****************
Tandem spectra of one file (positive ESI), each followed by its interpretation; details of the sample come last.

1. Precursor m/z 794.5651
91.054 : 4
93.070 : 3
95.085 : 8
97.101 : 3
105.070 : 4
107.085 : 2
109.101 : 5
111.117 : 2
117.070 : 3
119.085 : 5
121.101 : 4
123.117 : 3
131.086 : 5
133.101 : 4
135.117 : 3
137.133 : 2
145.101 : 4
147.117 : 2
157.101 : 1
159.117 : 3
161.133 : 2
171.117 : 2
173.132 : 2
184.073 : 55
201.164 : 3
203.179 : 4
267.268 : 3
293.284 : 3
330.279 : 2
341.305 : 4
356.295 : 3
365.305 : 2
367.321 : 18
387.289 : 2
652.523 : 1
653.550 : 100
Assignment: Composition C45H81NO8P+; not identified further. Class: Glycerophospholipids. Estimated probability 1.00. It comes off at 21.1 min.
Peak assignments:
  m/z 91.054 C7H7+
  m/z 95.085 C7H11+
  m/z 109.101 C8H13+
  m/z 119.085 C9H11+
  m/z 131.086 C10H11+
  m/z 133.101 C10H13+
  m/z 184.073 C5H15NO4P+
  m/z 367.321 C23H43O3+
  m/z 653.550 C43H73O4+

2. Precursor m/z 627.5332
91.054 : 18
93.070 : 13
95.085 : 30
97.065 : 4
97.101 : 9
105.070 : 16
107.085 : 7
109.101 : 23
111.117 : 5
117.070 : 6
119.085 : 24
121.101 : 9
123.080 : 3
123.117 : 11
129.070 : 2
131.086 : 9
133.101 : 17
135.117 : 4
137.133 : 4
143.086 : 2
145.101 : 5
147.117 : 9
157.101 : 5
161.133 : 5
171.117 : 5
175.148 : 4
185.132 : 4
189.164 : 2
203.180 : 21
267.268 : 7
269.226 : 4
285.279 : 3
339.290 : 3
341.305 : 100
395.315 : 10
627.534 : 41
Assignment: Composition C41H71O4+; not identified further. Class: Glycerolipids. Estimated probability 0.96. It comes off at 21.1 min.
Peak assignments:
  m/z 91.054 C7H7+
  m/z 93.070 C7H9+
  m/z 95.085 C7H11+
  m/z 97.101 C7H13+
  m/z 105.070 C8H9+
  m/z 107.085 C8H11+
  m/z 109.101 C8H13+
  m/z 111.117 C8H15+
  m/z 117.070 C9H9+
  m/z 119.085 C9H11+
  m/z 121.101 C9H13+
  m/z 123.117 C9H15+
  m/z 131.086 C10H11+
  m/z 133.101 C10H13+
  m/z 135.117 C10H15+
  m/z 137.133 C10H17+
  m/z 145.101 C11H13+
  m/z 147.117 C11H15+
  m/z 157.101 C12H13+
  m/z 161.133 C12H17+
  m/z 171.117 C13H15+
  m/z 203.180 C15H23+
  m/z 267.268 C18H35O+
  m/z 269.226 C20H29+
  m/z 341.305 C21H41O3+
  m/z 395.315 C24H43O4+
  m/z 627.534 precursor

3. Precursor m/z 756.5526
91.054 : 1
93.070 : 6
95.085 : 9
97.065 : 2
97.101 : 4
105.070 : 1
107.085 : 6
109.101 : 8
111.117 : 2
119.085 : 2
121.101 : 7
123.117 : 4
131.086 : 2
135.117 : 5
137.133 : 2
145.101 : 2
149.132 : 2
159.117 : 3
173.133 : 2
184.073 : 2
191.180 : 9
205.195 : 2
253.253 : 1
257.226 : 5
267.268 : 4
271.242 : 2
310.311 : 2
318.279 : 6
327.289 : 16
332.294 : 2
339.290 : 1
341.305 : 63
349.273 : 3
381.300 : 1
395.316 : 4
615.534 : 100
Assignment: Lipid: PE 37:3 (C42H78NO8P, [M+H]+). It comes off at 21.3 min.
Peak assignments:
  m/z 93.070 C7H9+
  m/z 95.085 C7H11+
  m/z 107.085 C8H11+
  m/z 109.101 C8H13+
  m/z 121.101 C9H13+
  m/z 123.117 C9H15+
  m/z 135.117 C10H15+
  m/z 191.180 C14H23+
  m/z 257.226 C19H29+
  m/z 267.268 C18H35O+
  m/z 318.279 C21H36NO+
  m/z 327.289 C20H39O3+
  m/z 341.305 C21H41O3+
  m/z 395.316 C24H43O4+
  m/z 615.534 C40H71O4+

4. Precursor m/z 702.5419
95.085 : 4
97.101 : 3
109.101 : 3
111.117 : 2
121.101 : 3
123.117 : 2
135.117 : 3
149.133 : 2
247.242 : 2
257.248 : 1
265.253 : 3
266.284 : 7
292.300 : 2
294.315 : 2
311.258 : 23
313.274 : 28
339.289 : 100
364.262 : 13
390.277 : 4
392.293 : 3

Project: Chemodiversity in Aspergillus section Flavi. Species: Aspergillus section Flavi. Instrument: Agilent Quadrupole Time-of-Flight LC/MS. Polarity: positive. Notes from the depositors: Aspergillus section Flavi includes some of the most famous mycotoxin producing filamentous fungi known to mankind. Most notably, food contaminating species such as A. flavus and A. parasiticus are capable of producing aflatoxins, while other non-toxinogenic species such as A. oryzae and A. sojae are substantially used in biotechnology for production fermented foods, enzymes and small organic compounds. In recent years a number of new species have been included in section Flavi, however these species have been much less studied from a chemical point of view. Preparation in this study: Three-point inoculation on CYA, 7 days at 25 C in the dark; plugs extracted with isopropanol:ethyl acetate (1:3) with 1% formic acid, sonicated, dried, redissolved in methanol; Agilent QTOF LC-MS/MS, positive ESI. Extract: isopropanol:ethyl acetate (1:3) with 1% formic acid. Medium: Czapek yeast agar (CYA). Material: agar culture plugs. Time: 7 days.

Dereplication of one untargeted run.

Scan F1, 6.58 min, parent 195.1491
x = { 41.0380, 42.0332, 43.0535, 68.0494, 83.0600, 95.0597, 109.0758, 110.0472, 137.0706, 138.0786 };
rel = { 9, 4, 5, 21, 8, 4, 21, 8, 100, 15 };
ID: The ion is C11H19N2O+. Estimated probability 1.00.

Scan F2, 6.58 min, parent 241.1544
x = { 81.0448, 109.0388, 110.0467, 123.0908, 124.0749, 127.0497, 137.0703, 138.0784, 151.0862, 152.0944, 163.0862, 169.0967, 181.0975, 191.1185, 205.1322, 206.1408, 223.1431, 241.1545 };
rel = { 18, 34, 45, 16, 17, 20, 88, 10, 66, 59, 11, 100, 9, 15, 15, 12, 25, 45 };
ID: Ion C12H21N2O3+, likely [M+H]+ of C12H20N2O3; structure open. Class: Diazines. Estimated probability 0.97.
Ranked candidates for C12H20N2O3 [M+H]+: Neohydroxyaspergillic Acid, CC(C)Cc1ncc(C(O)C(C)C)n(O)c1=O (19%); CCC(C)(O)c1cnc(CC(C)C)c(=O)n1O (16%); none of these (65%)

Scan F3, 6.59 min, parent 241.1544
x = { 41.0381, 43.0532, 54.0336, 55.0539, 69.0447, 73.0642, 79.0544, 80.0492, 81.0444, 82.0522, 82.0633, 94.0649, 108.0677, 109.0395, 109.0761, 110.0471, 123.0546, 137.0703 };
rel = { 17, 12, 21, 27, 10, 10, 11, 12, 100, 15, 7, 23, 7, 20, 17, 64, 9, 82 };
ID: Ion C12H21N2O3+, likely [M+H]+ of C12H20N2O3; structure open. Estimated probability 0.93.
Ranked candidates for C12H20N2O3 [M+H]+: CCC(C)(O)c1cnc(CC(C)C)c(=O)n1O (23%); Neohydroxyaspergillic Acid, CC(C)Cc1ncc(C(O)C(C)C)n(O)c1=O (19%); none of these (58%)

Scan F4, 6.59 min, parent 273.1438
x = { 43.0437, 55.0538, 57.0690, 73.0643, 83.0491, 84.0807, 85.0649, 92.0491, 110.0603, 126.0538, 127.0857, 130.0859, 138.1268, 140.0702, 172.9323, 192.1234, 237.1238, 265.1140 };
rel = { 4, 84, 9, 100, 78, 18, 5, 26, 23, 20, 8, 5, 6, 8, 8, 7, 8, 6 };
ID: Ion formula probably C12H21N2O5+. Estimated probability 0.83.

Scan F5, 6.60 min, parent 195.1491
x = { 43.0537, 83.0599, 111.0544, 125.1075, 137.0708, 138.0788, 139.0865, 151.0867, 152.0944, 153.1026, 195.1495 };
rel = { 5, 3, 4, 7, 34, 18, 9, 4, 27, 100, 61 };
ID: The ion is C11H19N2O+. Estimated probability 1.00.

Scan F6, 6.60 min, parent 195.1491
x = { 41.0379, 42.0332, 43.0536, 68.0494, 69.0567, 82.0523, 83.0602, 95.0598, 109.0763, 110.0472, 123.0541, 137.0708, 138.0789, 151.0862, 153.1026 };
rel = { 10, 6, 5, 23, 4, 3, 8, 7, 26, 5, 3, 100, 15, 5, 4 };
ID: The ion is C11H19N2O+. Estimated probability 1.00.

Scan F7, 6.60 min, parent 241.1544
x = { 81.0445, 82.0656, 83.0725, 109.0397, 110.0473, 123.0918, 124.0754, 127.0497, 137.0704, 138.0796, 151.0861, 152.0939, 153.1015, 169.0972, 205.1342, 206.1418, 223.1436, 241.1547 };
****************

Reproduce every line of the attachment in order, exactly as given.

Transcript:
Tandem spectra of one file (positive ESI), each followed by its interpretation; details of the sample come last.

1. Precursor m/z 794.5651
91.054 : 4
93.070 : 3
95.085 : 8
97.101 : 3
105.070 : 4
107.085 : 2
109.101 : 5
111.117 : 2
117.070 : 3
119.085 : 5
121.101 : 4
123.117 : 3
131.086 : 5
133.101 : 4
135.117 : 3
137.133 : 2
145.101 : 4
147.117 : 2
157.101 : 1
159.117 : 3
161.133 : 2
171.117 : 2
173.132 : 2
184.073 : 55
201.164 : 3
203.179 : 4
267.268 : 3
293.284 : 3
330.279 : 2
341.305 : 4
356.295 : 3
365.305 : 2
367.321 : 18
387.289 : 2
652.523 : 1
653.550 : 100
Assignment: Composition C45H81NO8P+; not identified further. Class: Glycerophospholipids. Estimated probability 1.00. It comes off at 21.1 min.
Peak assignments:
  m/z 91.054 C7H7+
  m/z 95.085 C7H11+
  m/z 109.101 C8H13+
  m/z 119.085 C9H11+
  m/z 131.086 C10H11+
  m/z 133.101 C10H13+
  m/z 184.073 C5H15NO4P+
  m/z 367.321 C23H43O3+
  m/z 653.550 C43H73O4+

2. Precursor m/z 627.5332
91.054 : 18
93.070 : 13
95.085 : 30
97.065 : 4
97.101 : 9
105.070 : 16
107.085 : 7
109.101 : 23
111.117 : 5
117.070 : 6
119.085 : 24
121.101 : 9
123.080 : 3
123.117 : 11
129.070 : 2
131.086 : 9
133.101 : 17
135.117 : 4
137.133 : 4
143.086 : 2
145.101 : 5
147.117 : 9
157.101 : 5
161.133 : 5
171.117 : 5
175.148 : 4
185.132 : 4
189.164 : 2
203.180 : 21
267.268 : 7
269.226 : 4
285.279 : 3
339.290 : 3
341.305 : 100
395.315 : 10
627.534 : 41
Assignment: Composition C41H71O4+; not identified further. Class: Glycerolipids. Estimated probability 0.96. It comes off at 21.1 min.
Peak assignments:
  m/z 91.054 C7H7+
  m/z 93.070 C7H9+
  m/z 95.085 C7H11+
  m/z 97.101 C7H13+
  m/z 105.070 C8H9+
  m/z 107.085 C8H11+
  m/z 109.101 C8H13+
  m/z 111.117 C8H15+
  m/z 117.070 C9H9+
  m/z 119.085 C9H11+
  m/z 121.101 C9H13+
  m/z 123.117 C9H15+
  m/z 131.086 C10H11+
  m/z 133.101 C10H13+
  m/z 135.117 C10H15+
  m/z 137.133 C10H17+
  m/z 145.101 C11H13+
  m/z 147.117 C11H15+
  m/z 157.101 C12H13+
  m/z 161.133 C12H17+
  m/z 171.117 C13H15+
  m/z 203.180 C15H23+
  m/z 267.268 C18H35O+
  m/z 269.226 C20H29+
  m/z 341.305 C21H41O3+
  m/z 395.315 C24H43O4+
  m/z 627.534 precursor

3. Precursor m/z 756.5526
91.054 : 1
93.070 : 6
95.085 : 9
97.065 : 2
97.101 : 4
105.070 : 1
107.085 : 6
109.101 : 8
111.117 : 2
119.085 : 2
121.101 : 7
123.117 : 4
131.086 : 2
135.117 : 5
137.133 : 2
145.101 : 2
149.132 : 2
159.117 : 3
173.133 : 2
184.073 : 2
191.180 : 9
205.195 : 2
253.253 : 1
257.226 : 5
267.268 : 4
271.242 : 2
310.311 : 2
318.279 : 6
327.289 : 16
332.294 : 2
339.290 : 1
341.305 : 63
349.273 : 3
381.300 : 1
395.316 : 4
615.534 : 100
Assignment: Lipid: PE 37:3 (C42H78NO8P, [M+H]+). It comes off at 21.3 min.
Peak assignments:
  m/z 93.070 C7H9+
  m/z 95.085 C7H11+
  m/z 107.085 C8H11+
  m/z 109.101 C8H13+
  m/z 121.101 C9H13+
  m/z 123.117 C9H15+
  m/z 135.117 C10H15+
  m/z 191.180 C14H23+
  m/z 257.226 C19H29+
  m/z 267.268 C18H35O+
  m/z 318.279 C21H36NO+
  m/z 327.289 C20H39O3+
  m/z 341.305 C21H41O3+
  m/z 395.316 C24H43O4+
  m/z 615.534 C40H71O4+

4. Precursor m/z 702.5419
95.085 : 4
97.101 : 3
109.101 : 3
111.117 : 2
121.101 : 3
123.117 : 2
135.117 : 3
149.133 : 2
247.242 : 2
257.248 : 1
265.253 : 3
266.284 : 7
292.300 : 2
294.315 : 2
311.258 : 23
313.274 : 28
339.289 : 100
364.262 : 13
390.277 : 4
392.293 : 3

Project: Chemodiversity in Aspergillus section Flavi. Species: Aspergillus section Flavi. Instrument: Agilent Quadrupole Time-of-Flight LC/MS. Polarity: positive. Notes from the depositors: Aspergillus section Flavi includes some of the most famous mycotoxin producing filamentous fungi known to mankind. Most notably, food contaminating species such as A. flavus and A. parasiticus are capable of producing aflatoxins, while other non-toxinogenic species such as A. oryzae and A. sojae are substantially used in biotechnology for production fermented foods, enzymes and small organic compounds. In recent years a number of new species have been included in section Flavi, however these species have been much less studied from a chemical point of view. Preparation in this study: Three-point inoculation on CYA, 7 days at 25 C in the dark; plugs extracted with isopropanol:ethyl acetate (1:3) with 1% formic acid, sonicated, dried, redissolved in methanol; Agilent QTOF LC-MS/MS, positive ESI. Extract: isopropanol:ethyl acetate (1:3) with 1% formic acid. Medium: Czapek yeast agar (CYA). Material: agar culture plugs. Time: 7 days.

Dereplication of one untargeted run.

Scan F1, 6.58 min, parent 195.1491
x = { 41.0380, 42.0332, 43.0535, 68.0494, 83.0600, 95.0597, 109.0758, 110.0472, 137.0706, 138.0786 };
rel = { 9, 4, 5, 21, 8, 4, 21, 8, 100, 15 };
ID: The ion is C11H19N2O+. Estimated probability 1.00.

Scan F2, 6.58 min, parent 241.1544
x = { 81.0448, 109.0388, 110.0467, 123.0908, 124.0749, 127.0497, 137.0703, 138.0784, 151.0862, 152.0944, 163.0862, 169.0967, 181.0975, 191.1185, 205.1322, 206.1408, 223.1431, 241.1545 };
rel = { 18, 34, 45, 16, 17, 20, 88, 10, 66, 59, 11, 100, 9, 15, 15, 12, 25, 45 };
ID: Ion C12H21N2O3+, likely [M+H]+ of C12H20N2O3; structure open. Class: Diazines. Estimated probability 0.97.
Ranked candidates for C12H20N2O3 [M+H]+: Neohydroxyaspergillic Acid, CC(C)Cc1ncc(C(O)C(C)C)n(O)c1=O (19%); CCC(C)(O)c1cnc(CC(C)C)c(=O)n1O (16%); none of these (65%)

Scan F3, 6.59 min, parent 241.1544
x = { 41.0381, 43.0532, 54.0336, 55.0539, 69.0447, 73.0642, 79.0544, 80.0492, 81.0444, 82.0522, 82.0633, 94.0649, 108.0677, 109.0395, 109.0761, 110.0471, 123.0546, 137.0703 };
rel = { 17, 12, 21, 27, 10, 10, 11, 12, 100, 15, 7, 23, 7, 20, 17, 64, 9, 82 };
ID: Ion C12H21N2O3+, likely [M+H]+ of C12H20N2O3; structure open. Estimated probability 0.93.
Ranked candidates for C12H20N2O3 [M+H]+: CCC(C)(O)c1cnc(CC(C)C)c(=O)n1O (23%); Neohydroxyaspergillic Acid, CC(C)Cc1ncc(C(O)C(C)C)n(O)c1=O (19%); none of these (58%)

Scan F4, 6.59 min, parent 273.1438
x = { 43.0437, 55.0538, 57.0690, 73.0643, 83.0491, 84.0807, 85.0649, 92.0491, 110.0603, 126.0538, 127.0857, 130.0859, 138.1268, 140.0702, 172.9323, 192.1234, 237.1238, 265.1140 };
rel = { 4, 84, 9, 100, 78, 18, 5, 26, 23, 20, 8, 5, 6, 8, 8, 7, 8, 6 };
ID: Ion formula probably C12H21N2O5+. Estimated probability 0.83.

Scan F5, 6.60 min, parent 195.1491
x = { 43.0537, 83.0599, 111.0544, 125.1075, 137.0708, 138.0788, 139.0865, 151.0867, 152.0944, 153.1026, 195.1495 };
rel = { 5, 3, 4, 7, 34, 18, 9, 4, 27, 100, 61 };
ID: The ion is C11H19N2O+. Estimated probability 1.00.

Scan F6, 6.60 min, parent 195.1491
x = { 41.0379, 42.0332, 43.0536, 68.0494, 69.0567, 82.0523, 83.0602, 95.0598, 109.0763, 110.0472, 123.0541, 137.0708, 138.0789, 151.0862, 153.1026 };
rel = { 10, 6, 5, 23, 4, 3, 8, 7, 26, 5, 3, 100, 15, 5, 4 };
ID: The ion is C11H19N2O+. Estimated probability 1.00.

Scan F7, 6.60 min, parent 241.1544
x = { 81.0445, 82.0656, 83.0725, 109.0397, 110.0473, 123.0918, 124.0754, 127.0497, 137.0704, 138.0796, 151.0861, 152.0939, 153.1015, 169.0972, 205.1342, 206.1418, 223.1436, 241.1547 };